Classes start next Tuesday. In between my twelve different faculty, departmental, and committee meetings this week, I am finalizing my fall composition syllabus. This is my third semester to teach a themed syllabus, and I’m doing what I always do when it comes to course design: completely reinventing the wheel. I have a new theme this semester, so there are tons of new readings to sort through, activities to plan, and paper assignments to design. It’s exhausting, but I have to admit to loving it. Course planning is one of my favorite things.

As I make my final decisions, I keep asking myself several questions. These are all in addition to my concerns about meeting departmental guidelines and goals for the course.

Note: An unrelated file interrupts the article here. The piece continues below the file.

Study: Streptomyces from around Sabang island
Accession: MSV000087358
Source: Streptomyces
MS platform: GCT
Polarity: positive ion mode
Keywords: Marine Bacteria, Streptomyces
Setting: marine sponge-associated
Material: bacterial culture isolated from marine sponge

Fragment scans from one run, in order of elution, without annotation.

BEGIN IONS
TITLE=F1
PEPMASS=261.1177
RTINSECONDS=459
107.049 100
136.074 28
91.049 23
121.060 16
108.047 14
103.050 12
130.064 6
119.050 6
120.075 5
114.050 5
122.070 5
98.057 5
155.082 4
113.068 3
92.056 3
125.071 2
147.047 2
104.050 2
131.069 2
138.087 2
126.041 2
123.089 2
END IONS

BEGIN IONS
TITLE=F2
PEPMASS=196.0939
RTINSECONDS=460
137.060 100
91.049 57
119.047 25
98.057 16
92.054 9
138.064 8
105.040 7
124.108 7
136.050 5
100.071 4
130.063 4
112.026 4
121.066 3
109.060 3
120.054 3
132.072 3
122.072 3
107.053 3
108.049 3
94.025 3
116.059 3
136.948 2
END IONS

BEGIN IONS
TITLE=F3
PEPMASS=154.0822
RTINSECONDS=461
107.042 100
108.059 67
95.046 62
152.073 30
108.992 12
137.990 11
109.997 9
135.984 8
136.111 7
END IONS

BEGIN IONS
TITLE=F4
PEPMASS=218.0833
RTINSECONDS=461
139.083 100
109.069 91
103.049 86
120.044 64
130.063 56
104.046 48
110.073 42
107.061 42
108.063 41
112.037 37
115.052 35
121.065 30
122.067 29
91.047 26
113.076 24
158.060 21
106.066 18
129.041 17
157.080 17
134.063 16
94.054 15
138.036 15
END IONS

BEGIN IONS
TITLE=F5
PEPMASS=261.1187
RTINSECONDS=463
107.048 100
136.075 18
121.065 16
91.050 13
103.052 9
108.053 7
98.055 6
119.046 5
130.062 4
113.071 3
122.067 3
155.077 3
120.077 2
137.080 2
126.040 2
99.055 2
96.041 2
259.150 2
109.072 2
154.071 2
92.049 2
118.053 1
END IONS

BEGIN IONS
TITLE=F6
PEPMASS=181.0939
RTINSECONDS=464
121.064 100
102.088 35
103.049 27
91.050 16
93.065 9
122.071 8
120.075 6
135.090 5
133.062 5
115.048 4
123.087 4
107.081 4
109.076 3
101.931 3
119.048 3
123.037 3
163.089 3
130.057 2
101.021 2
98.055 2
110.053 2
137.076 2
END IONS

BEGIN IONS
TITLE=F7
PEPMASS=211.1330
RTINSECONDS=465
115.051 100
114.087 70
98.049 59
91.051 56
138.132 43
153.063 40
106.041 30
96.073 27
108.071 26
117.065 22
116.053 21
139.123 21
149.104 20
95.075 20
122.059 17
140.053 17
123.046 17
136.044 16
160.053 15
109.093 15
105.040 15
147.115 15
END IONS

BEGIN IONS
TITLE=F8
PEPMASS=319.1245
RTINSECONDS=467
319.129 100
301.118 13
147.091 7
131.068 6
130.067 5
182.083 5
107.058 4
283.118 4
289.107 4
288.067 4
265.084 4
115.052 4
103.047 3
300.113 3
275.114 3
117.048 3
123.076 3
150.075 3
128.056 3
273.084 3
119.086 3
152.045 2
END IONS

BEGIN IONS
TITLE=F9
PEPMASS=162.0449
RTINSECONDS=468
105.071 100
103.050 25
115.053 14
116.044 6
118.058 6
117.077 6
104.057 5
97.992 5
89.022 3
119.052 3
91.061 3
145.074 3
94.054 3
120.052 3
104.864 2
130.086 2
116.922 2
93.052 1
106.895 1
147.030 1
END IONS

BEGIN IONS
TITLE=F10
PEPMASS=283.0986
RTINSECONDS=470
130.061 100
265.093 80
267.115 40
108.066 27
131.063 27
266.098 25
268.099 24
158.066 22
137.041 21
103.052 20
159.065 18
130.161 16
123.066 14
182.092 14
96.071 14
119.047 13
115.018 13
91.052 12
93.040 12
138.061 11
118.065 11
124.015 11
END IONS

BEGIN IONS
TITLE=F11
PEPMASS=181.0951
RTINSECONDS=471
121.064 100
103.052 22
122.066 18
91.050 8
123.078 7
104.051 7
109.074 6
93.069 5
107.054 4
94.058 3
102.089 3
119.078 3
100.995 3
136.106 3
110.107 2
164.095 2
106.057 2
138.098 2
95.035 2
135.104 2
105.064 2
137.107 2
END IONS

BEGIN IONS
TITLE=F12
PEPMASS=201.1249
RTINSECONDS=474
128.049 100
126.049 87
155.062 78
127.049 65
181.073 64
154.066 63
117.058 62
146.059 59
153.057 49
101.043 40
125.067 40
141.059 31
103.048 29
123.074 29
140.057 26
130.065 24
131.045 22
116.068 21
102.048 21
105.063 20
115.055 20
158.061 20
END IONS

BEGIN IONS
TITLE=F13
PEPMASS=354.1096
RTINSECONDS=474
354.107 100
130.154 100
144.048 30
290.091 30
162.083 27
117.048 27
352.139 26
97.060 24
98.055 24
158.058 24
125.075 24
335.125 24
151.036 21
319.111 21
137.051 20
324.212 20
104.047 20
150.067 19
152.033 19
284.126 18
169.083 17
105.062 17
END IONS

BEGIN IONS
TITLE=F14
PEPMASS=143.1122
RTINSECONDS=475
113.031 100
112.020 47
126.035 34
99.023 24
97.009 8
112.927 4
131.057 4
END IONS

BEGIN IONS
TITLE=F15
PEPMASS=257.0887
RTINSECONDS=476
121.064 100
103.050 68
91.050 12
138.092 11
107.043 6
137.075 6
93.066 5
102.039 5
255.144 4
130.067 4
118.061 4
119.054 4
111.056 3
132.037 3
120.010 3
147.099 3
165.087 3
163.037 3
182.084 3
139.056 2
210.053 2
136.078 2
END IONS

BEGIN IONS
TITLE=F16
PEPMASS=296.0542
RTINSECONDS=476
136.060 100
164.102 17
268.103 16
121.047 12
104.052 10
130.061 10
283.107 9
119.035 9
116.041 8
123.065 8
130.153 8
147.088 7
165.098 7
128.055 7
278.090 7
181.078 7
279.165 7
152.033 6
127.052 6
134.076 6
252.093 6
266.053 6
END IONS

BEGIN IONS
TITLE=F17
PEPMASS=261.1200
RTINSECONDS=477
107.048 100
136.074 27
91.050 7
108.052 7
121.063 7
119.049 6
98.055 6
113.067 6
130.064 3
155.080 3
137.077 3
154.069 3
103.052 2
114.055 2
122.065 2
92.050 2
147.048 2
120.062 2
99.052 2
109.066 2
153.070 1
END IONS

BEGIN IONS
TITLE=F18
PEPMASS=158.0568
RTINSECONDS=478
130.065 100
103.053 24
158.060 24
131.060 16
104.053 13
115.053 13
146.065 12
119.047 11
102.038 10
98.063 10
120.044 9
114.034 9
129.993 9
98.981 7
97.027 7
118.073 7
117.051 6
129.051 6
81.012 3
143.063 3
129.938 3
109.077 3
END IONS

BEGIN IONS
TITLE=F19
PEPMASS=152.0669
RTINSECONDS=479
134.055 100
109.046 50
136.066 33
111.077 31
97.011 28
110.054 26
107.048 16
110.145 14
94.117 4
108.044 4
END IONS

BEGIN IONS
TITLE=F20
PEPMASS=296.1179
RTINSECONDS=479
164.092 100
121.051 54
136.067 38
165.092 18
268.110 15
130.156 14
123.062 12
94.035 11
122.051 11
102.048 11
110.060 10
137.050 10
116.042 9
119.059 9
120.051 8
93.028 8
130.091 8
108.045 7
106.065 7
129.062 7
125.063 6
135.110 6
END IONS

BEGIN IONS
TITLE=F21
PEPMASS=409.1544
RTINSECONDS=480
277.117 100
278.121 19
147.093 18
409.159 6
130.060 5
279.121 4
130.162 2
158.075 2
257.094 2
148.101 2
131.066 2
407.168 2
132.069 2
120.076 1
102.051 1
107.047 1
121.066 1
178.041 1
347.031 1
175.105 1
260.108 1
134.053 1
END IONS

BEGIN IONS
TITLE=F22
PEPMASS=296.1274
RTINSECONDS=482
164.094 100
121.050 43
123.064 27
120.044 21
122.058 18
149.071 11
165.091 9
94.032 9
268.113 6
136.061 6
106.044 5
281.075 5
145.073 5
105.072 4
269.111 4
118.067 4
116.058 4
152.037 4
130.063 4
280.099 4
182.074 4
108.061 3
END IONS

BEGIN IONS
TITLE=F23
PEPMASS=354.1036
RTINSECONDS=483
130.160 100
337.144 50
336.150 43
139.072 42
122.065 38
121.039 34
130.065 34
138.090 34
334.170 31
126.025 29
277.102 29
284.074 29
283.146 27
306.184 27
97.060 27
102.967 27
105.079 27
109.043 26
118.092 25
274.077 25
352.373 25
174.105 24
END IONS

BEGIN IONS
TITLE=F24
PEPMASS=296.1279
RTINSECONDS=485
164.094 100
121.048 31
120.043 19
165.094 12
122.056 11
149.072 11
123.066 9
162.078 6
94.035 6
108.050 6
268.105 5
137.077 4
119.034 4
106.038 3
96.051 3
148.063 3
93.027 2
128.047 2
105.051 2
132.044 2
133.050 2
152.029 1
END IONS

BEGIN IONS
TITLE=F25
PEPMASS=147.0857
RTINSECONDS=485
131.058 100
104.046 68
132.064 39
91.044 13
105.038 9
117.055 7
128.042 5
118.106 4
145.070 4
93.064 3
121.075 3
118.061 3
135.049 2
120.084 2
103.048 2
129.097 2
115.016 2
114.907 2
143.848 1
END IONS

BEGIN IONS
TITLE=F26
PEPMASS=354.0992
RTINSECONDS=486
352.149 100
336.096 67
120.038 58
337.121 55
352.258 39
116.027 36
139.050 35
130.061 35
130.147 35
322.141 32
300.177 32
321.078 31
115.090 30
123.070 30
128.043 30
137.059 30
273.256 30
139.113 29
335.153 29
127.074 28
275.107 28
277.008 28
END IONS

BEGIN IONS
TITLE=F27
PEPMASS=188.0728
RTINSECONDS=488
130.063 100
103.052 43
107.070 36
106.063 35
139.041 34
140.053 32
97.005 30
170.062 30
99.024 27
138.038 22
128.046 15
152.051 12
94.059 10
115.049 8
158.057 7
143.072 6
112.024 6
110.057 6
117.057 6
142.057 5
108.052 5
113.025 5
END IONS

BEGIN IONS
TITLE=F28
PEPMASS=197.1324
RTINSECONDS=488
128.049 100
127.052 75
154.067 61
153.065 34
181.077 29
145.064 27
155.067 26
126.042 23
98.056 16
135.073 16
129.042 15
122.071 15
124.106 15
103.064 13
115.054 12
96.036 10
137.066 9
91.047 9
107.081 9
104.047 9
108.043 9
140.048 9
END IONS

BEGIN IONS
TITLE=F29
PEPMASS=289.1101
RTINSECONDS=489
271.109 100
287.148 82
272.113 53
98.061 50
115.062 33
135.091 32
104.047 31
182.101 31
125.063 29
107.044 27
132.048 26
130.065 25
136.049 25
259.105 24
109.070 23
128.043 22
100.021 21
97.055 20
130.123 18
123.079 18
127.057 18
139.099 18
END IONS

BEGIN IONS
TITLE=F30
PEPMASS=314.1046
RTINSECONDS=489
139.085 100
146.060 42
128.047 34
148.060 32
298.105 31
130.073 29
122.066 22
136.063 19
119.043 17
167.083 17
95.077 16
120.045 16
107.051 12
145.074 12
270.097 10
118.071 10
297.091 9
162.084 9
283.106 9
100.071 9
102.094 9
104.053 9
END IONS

1) Does my theme help students develop a specific knowledge base and vocabulary with which they can explore new ideas and concepts?

2) Do I have enough one-on-one time built into my syllabus so that I can get to know my students through conferences and small group work?

3) How diverse is my reading list? Are there authors on my syllabus from a variety of backgrounds and demographics?

4) Does my course design flow logically through an educational strategy that is tested and supported by research?

5) Will my students both enjoy and benefit from this course?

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